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Only people that got law firm offers from my class were: Watch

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    all white. With the same grades and experience as the rest of us. We graduated in 2013. Not one ethnic minority afaik has had an offer from my class. What does that tell you about law firms?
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    (Original post by Tom_Ford)
    all white. With the same grades and experience as the rest of us. We graduated in 2013. Not one ethnic minority afaik has had an offer from my class. What does that tell you about law firms?
    Your class is far too small a sample size to draw valid conclusions regarding the national recruitment decisions of firms.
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    (Original post by DailyMailIsALiar)
    Your class is far too small a sample size to draw valid conclusions regarding the national recruitment decisions of firms.
    All 150 of them? Really? I'd say it is a pretty good indication that these firms are ****ing racist. Or how about Allen and Overy's cohort this year? Eye spied with my little eye, one token from each ethnic minority and it's ok? So full of ****ing bull****.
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    ethnic minorities are bad at interviews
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    Every interview I went to was like 80% girls. What does that tell you?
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    (Original post by Tom_Ford)
    All 150 of them? Really? I'd say it is a pretty good indication that these firms are ****ing racist. Or how about Allen and Overy's cohort this year? Eye spied with my little eye, one token from each ethnic minority and it's ok? So full of ****ing bull****.
    How many of the 150 in your class were of ethnic minorities?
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    (Original post by jakeel1)
    ethnic minorities are bad at interviews
    Or the interviewer just does not want to hire a 'coloured' person, straight off.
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    (Original post by DailyMailIsALiar)
    How many of the 150 in your class were of ethnic minorities?
    A fifth. The fact you downplay this is a disgrace.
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    (Original post by Clip)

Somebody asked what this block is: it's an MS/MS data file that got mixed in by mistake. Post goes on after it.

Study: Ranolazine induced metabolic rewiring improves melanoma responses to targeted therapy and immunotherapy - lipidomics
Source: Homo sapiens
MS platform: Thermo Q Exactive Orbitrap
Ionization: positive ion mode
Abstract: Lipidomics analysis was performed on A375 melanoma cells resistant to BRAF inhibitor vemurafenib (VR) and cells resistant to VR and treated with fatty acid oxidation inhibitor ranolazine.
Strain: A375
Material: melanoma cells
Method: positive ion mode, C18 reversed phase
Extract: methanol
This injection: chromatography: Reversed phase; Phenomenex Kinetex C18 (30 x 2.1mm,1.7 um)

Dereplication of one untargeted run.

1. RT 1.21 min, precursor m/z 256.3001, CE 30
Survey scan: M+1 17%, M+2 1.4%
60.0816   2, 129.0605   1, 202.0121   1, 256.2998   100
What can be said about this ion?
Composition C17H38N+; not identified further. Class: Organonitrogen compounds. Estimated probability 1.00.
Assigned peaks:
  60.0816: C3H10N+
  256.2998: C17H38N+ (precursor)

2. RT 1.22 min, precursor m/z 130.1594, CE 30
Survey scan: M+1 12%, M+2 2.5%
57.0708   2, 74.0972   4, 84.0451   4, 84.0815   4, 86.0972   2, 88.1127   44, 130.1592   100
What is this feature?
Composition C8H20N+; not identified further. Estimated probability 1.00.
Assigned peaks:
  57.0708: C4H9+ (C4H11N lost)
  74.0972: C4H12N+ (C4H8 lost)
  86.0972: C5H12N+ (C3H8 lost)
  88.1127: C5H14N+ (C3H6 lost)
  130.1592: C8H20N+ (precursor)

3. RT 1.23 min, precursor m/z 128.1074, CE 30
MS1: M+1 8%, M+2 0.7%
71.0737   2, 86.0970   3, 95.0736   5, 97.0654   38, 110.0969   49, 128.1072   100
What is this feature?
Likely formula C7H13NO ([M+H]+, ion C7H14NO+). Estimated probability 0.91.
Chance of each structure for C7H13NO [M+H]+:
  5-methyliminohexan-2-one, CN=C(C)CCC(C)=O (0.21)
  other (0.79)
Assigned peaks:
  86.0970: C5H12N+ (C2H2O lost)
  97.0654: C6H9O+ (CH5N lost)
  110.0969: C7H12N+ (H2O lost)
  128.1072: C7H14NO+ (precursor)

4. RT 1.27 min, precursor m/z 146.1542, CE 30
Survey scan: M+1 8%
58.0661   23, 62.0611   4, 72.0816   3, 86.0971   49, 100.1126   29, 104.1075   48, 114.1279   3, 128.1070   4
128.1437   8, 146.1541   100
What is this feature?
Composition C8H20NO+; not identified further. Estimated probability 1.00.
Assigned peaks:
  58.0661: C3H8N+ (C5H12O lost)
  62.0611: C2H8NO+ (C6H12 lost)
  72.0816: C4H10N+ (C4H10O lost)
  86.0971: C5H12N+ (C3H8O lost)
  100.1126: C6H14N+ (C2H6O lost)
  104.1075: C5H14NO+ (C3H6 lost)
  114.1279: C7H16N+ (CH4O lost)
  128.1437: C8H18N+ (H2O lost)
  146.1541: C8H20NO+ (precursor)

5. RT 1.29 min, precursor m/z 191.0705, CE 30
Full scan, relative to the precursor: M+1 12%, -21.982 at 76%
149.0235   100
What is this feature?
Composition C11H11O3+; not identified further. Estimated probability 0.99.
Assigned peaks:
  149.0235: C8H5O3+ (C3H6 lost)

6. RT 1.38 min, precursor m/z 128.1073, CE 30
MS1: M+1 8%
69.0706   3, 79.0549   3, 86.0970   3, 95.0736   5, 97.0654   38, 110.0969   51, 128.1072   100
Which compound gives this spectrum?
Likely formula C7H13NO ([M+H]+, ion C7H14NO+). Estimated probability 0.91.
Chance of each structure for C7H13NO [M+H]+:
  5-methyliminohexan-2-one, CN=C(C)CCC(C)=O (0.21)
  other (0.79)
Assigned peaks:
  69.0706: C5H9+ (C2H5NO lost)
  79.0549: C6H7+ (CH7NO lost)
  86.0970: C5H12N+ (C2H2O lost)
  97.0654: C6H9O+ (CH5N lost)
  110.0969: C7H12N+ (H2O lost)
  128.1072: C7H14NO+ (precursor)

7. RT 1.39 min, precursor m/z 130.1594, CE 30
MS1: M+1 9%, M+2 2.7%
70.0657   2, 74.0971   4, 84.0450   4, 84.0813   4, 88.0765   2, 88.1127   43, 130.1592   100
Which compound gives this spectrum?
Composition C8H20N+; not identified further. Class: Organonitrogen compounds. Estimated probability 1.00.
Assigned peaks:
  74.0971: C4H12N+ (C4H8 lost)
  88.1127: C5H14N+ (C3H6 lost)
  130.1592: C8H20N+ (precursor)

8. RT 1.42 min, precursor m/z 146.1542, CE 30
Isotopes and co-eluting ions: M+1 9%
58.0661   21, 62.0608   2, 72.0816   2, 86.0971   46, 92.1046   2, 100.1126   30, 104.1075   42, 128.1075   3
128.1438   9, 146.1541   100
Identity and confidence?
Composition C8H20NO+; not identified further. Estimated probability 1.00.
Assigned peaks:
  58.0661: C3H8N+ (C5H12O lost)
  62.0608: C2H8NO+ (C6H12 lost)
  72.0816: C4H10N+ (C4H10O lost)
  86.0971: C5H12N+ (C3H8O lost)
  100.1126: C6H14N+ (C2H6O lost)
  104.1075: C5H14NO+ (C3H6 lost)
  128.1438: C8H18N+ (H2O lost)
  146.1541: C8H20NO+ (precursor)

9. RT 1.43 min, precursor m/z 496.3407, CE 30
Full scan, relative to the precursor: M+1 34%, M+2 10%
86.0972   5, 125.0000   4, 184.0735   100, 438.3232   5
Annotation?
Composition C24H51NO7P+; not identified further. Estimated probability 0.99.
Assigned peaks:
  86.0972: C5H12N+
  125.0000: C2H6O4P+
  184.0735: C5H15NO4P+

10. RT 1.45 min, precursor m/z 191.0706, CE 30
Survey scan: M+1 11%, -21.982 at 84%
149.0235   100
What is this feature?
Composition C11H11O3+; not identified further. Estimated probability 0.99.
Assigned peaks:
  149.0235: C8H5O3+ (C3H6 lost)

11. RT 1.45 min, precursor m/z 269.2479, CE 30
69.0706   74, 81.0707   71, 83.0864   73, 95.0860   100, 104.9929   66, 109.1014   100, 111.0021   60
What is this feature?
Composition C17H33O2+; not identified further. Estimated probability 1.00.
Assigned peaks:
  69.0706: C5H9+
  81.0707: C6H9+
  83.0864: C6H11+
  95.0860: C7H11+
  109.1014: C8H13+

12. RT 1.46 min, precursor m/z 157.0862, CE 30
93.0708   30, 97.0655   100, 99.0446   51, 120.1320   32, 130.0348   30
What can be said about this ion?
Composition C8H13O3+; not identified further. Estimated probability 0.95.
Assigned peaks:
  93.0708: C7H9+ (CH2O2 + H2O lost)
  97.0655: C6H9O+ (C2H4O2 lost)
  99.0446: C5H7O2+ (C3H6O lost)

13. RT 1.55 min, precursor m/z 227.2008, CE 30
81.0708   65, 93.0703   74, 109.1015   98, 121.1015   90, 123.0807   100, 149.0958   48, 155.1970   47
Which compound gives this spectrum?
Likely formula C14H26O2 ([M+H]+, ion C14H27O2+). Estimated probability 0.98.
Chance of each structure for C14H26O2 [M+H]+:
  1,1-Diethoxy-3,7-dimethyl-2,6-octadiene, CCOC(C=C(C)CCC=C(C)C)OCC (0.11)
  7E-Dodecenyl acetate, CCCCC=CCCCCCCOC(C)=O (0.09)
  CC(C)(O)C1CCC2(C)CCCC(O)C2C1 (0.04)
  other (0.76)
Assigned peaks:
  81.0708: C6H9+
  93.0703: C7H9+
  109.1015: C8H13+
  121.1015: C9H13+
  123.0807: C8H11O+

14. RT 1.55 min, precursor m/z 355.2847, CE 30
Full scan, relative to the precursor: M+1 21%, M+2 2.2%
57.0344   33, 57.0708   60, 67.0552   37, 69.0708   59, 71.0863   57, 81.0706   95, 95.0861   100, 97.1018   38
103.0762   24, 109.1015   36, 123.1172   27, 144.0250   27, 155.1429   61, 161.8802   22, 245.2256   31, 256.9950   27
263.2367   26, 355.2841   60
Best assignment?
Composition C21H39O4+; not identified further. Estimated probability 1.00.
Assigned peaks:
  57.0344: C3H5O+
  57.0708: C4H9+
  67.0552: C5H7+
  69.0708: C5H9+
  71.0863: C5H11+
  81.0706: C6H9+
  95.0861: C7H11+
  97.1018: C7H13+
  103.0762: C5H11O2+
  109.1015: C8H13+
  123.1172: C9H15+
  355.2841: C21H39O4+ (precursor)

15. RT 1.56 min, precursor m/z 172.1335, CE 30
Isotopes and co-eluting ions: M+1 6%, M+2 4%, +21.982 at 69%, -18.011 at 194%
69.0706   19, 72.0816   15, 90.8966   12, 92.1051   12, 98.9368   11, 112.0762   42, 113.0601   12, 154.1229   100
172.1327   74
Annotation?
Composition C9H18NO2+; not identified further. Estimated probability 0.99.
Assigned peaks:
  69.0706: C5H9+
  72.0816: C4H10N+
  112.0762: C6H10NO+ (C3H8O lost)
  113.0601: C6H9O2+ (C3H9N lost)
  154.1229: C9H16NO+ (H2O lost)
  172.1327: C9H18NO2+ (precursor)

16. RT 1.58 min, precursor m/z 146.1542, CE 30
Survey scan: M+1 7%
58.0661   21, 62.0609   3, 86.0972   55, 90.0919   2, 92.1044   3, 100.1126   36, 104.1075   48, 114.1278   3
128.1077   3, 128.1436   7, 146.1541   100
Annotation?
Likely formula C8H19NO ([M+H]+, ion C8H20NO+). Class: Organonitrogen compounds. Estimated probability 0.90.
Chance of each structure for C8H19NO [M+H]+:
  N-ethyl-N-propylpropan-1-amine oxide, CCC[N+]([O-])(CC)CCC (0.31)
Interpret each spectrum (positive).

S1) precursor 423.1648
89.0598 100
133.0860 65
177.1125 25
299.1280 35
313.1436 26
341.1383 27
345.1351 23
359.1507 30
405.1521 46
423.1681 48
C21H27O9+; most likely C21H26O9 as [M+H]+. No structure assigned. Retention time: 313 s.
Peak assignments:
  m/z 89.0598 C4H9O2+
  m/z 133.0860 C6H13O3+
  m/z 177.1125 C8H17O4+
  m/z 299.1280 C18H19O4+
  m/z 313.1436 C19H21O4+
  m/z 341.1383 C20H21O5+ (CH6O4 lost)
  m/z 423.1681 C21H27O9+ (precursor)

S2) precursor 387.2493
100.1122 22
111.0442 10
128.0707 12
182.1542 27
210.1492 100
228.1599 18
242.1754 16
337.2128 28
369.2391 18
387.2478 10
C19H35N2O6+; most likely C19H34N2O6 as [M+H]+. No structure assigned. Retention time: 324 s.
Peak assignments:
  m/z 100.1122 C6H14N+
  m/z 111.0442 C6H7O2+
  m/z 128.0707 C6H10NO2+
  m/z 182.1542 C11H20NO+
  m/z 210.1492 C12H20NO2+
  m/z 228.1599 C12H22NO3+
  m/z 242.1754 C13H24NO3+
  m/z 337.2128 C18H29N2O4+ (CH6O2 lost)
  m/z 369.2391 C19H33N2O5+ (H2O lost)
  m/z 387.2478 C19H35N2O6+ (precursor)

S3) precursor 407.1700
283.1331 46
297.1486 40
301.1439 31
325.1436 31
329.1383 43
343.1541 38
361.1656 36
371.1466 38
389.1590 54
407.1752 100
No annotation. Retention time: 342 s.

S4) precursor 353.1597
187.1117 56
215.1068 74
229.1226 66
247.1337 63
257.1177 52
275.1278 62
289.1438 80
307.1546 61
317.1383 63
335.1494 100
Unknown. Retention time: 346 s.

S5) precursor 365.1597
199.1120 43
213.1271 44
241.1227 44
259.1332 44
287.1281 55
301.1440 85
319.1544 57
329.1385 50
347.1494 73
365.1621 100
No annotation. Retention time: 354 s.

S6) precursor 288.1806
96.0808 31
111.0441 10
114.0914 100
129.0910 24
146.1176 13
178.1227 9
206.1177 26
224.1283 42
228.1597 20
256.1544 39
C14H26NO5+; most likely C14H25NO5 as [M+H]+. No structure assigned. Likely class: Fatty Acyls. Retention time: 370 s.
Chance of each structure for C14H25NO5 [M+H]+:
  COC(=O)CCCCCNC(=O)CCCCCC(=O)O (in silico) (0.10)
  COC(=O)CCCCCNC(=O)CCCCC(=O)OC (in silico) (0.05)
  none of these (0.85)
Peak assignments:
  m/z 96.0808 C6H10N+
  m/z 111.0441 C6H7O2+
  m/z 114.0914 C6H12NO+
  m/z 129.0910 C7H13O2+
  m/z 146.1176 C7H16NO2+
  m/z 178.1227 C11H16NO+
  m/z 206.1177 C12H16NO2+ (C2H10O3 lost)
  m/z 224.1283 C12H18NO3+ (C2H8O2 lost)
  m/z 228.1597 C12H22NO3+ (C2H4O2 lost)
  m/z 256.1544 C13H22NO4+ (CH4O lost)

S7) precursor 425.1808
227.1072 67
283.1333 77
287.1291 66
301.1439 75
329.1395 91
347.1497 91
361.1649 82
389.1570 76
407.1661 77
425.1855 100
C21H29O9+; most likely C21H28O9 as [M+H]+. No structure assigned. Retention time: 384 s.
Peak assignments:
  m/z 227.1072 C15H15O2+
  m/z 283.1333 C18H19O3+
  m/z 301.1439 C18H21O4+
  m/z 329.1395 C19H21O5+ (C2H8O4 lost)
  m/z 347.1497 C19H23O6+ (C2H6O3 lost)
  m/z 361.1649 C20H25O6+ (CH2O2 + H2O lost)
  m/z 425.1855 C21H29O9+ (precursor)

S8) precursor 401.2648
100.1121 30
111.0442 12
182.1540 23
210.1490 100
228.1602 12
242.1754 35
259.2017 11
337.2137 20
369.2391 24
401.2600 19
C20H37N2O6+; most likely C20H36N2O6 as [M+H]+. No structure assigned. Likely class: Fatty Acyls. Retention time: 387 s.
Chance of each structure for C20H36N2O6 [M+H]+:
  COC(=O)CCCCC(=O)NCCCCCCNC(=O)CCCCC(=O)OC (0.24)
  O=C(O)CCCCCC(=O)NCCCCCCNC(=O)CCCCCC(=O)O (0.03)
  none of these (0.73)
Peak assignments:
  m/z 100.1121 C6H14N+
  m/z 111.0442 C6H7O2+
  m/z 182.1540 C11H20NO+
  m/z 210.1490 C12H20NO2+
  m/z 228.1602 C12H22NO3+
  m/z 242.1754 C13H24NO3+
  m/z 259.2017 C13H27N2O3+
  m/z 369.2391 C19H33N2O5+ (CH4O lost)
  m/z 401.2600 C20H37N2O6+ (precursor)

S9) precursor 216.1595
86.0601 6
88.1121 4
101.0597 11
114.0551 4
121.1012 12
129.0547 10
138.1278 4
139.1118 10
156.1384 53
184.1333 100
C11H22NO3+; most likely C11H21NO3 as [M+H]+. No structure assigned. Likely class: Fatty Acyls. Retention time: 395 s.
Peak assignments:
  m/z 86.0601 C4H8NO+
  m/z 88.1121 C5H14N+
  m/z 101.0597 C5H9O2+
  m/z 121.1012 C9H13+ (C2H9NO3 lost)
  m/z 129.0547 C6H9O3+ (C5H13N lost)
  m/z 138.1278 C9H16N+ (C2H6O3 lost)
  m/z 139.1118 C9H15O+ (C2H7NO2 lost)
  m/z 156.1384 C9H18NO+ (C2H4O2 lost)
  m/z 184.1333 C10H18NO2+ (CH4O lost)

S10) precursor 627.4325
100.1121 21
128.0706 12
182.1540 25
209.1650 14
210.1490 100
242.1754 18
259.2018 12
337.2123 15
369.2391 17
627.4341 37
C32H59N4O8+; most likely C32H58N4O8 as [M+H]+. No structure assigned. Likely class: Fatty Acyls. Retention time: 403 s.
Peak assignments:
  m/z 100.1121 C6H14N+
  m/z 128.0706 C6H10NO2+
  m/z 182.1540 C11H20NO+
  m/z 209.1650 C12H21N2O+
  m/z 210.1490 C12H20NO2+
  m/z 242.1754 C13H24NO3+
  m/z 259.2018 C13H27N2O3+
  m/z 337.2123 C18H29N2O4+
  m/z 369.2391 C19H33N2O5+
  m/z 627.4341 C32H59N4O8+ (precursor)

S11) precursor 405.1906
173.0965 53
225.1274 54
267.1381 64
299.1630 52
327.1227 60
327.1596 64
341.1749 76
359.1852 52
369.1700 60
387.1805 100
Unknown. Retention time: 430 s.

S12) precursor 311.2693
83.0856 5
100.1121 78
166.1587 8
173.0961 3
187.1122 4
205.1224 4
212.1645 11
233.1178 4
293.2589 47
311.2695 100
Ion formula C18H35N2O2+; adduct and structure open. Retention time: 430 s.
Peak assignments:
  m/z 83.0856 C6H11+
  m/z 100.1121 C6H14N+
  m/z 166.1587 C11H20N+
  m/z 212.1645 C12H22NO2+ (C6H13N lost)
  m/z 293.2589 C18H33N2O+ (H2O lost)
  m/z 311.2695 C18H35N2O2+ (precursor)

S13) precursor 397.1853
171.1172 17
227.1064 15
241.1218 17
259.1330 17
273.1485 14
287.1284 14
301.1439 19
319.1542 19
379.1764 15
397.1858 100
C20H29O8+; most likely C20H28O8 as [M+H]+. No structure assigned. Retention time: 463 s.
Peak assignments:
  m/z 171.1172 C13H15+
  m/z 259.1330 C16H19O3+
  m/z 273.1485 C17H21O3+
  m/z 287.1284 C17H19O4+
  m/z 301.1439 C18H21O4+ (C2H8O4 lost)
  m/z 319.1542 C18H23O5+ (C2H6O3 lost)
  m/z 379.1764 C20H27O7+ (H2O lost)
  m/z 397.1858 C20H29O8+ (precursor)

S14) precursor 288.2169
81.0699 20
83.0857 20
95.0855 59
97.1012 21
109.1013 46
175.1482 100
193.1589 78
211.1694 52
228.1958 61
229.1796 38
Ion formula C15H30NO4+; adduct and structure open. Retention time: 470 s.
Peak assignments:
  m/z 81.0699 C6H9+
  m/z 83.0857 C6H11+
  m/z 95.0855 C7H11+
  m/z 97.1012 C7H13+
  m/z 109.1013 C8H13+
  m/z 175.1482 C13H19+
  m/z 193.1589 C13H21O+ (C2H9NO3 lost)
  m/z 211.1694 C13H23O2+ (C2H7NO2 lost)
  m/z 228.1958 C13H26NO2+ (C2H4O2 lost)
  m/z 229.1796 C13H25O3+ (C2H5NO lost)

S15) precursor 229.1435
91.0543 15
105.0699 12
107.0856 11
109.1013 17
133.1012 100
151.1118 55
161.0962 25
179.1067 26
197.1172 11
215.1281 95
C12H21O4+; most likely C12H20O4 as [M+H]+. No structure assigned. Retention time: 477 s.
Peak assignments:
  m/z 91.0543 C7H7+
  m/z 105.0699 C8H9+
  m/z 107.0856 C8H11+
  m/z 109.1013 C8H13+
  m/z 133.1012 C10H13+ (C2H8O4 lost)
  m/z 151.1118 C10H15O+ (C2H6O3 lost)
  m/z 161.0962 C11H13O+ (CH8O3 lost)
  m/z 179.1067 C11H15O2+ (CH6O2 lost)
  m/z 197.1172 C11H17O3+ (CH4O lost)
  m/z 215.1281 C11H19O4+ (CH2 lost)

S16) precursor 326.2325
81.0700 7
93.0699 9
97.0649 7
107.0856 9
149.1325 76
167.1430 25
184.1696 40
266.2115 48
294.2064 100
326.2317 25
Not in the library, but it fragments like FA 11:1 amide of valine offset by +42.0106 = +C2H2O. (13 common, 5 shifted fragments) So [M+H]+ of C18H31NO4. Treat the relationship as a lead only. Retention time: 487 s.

Every interview I went to was like 80% girls. What does that tell you?
    women never shut up

    hashtag (key doesnt work) patriarchy

    (Original post by Tom_Ford)
    A fifth. The fact you downplay this is a disgrace.
    so 30 ppl + interviews, not to mention theyre black...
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    (Original post by Tom_Ford)
    A fifth. The fact you downplay this is a disgrace.
    And what university did you go to, if you don't mind me asking so I can get an idea of the firms recruiting there.

    P.S. I'm not downplaying it, i'm just questioning whether it's just a one off or is it possibly a national trend.

    I also study Law by the way.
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    Grades and experience is only part of it. I'm not quite at the same level as some of the ultra-geniuses in my school year and sometimes I feel like I'm slightly obscured by their insane aptitude and raw mental prowess.

    But I decided not to go for Maths, Physics and Chemistry for my A-levels, unlike half of my entire year. I went with Maths, Physics and Drama, and made some unique points about my interest in drama and ballroom dance in my personal statement.

    I've now got three offers, one of which is unconditional. Meanwhile, the masses generic Maths-Physics-Chemistry personal statement: "I like maths; I want to be a scientist" are being swamped out by each other.

    It's not just about 'grades and experience'. Universities care a lot of about personality, character and what an individual can bring to the table that sets them apart from others. You can't really draw a conclusion from that small a sample size. In order for it to truly have been a fair test, everyone in your class would've had to have been exactly the same person, apart from their colour.

    Schools bang on about how 'grades are all universities care about'. Whilst it's what they look at first, and it's what they devise offers by, I think one of the most important assets of all is individuality.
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    (Original post by DailyMailIsALiar)
    And what university did you go to, if you don't mind me asking so I can get an idea of the firms recruiting there.

    P.S. I'm not downplaying it, i'm just questioning whether it's just a one off or is it possibly a national trend.

    I also study Law by the way.
    No, I am not helping you.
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    (Original post by sjgriffiths)
    Grades and experience is only part of it. I'm not quite at the same level as some of the ultra-geniuses in my school year and sometimes I feel like I'm slightly obscured by their insane aptitude and raw mental prowess.